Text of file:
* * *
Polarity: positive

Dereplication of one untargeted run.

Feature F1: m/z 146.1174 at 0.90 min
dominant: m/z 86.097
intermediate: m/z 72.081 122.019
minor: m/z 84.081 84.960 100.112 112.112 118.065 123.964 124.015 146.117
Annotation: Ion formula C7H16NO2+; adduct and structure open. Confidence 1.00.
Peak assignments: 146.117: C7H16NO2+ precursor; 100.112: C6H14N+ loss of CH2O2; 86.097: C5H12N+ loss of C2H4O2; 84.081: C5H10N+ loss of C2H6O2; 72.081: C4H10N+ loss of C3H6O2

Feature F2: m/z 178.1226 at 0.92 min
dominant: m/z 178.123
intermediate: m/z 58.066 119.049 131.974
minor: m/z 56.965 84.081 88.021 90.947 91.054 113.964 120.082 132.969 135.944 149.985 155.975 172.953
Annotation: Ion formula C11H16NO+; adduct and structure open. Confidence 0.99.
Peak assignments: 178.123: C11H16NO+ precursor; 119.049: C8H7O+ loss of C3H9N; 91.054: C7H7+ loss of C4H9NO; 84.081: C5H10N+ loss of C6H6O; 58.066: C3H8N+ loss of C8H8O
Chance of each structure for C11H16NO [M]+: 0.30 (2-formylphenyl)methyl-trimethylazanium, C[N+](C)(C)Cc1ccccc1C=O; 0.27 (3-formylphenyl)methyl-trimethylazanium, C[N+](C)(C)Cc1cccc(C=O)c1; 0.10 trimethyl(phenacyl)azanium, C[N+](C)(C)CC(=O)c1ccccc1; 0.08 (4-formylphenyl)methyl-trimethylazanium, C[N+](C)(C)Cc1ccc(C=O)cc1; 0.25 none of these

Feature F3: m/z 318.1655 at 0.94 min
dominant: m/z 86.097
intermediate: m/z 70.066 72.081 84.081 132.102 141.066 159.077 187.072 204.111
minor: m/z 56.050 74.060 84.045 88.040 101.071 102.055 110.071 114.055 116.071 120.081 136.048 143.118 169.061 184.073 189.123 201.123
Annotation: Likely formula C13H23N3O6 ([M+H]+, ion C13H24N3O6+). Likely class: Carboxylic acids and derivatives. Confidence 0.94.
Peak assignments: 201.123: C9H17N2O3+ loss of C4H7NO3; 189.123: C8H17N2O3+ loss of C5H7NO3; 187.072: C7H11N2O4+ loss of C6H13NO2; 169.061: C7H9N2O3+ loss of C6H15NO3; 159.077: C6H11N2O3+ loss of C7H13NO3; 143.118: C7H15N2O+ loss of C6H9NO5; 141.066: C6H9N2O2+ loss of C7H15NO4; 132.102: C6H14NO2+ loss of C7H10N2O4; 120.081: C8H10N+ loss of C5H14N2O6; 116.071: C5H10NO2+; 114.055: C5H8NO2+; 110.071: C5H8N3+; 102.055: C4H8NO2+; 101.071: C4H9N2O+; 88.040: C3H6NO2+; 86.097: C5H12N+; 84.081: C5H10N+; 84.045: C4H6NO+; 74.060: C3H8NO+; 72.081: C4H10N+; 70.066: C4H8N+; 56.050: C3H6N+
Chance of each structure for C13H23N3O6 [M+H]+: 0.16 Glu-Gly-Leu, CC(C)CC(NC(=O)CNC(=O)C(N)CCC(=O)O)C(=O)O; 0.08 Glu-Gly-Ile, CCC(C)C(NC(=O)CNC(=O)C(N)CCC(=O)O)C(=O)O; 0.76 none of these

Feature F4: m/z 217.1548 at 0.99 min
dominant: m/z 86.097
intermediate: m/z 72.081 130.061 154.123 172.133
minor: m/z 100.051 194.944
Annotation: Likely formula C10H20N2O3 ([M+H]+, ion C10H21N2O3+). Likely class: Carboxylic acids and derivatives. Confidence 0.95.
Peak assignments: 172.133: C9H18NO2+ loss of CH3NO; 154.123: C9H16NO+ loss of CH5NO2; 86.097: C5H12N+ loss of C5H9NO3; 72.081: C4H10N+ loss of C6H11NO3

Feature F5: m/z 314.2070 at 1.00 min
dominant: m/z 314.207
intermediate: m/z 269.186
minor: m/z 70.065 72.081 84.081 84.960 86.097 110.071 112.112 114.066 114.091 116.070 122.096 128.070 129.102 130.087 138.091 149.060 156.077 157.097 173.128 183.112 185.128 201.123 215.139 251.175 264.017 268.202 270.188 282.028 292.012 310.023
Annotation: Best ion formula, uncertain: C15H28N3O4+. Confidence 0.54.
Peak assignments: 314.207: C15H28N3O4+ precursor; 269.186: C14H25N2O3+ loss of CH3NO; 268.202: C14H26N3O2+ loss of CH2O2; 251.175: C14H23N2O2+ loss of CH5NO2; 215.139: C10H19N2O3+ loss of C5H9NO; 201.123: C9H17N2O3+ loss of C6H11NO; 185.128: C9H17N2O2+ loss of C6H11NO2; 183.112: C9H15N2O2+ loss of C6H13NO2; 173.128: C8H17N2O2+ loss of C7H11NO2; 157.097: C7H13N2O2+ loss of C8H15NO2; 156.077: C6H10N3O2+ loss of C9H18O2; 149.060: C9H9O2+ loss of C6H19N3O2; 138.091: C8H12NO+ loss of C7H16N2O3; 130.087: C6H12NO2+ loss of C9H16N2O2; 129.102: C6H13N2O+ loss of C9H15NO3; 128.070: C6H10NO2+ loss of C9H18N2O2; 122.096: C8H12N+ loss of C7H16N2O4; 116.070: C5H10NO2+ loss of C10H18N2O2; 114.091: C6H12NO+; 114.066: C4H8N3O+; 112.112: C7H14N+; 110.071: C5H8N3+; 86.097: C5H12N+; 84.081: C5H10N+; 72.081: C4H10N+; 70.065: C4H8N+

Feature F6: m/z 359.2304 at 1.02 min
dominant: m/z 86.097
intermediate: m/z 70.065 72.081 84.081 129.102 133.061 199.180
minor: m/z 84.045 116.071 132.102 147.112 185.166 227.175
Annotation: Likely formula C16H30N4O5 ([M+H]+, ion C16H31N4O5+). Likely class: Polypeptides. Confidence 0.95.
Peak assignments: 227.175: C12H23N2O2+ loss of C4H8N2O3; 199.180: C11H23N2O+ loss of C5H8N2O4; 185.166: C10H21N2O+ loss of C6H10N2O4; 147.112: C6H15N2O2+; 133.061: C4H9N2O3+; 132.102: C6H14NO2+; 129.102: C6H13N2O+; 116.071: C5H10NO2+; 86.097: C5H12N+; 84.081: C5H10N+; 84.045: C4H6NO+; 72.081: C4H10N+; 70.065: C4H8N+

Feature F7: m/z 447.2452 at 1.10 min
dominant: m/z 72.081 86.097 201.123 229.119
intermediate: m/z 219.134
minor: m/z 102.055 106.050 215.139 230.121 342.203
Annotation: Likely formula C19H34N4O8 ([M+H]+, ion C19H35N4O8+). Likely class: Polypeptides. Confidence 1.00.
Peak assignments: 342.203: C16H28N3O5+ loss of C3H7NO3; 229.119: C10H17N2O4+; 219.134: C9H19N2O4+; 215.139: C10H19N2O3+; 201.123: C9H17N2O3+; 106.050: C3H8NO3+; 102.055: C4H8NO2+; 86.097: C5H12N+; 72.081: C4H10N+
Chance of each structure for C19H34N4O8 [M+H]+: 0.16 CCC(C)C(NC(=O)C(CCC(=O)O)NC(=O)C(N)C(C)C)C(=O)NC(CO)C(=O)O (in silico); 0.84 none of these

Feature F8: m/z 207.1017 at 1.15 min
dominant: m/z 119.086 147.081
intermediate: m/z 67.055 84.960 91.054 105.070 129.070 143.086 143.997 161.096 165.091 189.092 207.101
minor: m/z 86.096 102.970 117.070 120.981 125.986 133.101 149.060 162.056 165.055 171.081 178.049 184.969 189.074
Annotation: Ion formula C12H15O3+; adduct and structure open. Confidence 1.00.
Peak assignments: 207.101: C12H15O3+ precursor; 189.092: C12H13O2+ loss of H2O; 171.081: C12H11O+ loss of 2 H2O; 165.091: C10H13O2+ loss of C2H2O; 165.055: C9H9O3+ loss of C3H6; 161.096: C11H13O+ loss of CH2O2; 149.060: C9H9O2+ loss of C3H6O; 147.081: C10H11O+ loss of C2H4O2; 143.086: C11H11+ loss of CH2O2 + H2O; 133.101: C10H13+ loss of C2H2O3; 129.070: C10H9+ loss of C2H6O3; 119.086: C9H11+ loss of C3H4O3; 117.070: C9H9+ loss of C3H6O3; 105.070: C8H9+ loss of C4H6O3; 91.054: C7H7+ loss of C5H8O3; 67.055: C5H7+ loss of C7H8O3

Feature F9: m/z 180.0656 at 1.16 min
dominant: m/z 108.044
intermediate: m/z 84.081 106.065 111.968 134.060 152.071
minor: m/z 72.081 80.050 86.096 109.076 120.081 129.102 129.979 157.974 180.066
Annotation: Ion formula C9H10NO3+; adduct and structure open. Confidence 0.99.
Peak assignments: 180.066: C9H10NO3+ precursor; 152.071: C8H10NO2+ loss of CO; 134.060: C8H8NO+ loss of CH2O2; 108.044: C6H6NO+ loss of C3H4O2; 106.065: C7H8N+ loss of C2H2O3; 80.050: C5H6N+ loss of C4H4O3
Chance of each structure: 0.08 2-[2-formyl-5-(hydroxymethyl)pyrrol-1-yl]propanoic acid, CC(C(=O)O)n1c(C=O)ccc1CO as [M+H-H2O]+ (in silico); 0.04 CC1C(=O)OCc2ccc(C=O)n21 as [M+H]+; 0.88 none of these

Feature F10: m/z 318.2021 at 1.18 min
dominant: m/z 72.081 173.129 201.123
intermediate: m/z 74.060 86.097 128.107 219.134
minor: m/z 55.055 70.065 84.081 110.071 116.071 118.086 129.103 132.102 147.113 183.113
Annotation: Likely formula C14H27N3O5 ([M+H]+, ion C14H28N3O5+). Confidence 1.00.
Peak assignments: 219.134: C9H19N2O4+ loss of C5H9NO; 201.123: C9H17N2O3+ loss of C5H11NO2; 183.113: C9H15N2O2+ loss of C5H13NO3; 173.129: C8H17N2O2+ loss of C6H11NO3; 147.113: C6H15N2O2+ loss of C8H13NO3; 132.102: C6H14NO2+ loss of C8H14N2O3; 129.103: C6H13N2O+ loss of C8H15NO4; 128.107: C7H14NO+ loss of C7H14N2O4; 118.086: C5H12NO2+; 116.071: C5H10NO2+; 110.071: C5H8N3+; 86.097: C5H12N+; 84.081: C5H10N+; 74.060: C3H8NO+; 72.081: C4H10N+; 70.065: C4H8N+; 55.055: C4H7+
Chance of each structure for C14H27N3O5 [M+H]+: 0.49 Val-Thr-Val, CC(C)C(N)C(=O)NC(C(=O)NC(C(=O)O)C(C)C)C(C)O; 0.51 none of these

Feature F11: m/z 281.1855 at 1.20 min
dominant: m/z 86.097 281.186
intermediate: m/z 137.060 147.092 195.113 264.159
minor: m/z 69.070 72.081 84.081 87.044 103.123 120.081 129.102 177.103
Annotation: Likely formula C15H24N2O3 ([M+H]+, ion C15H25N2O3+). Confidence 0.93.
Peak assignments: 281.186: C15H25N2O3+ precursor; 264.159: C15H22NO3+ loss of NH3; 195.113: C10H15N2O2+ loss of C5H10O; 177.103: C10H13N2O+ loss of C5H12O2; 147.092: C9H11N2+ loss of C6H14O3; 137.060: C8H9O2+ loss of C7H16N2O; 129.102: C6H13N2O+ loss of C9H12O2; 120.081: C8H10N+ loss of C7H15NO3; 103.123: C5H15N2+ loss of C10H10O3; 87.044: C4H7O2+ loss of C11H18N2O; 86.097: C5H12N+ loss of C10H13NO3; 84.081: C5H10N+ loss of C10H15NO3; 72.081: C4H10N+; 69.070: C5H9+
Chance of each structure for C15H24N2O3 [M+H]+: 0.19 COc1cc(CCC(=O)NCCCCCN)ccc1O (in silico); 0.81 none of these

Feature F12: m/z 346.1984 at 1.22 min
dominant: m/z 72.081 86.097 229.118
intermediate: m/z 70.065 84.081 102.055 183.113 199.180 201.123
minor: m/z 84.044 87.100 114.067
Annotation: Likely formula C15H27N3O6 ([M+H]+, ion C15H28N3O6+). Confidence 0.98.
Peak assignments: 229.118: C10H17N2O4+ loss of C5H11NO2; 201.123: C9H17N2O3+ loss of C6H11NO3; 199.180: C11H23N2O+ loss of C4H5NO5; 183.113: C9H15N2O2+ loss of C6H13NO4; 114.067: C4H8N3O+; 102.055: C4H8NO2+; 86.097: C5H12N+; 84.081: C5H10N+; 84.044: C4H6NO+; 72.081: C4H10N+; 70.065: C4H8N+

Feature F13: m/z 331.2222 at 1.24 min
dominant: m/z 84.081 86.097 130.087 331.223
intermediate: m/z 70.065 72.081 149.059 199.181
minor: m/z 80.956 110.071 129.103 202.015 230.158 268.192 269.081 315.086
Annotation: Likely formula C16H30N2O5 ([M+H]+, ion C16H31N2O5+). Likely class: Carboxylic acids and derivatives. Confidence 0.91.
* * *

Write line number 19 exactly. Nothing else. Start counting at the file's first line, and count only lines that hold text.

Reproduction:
minor: m/z 56.050 74.060 84.045 88.040 101.071 102.055 110.071 114.055 116.071 120.081 136.048 143.118 169.061 184.073 189.123 201.123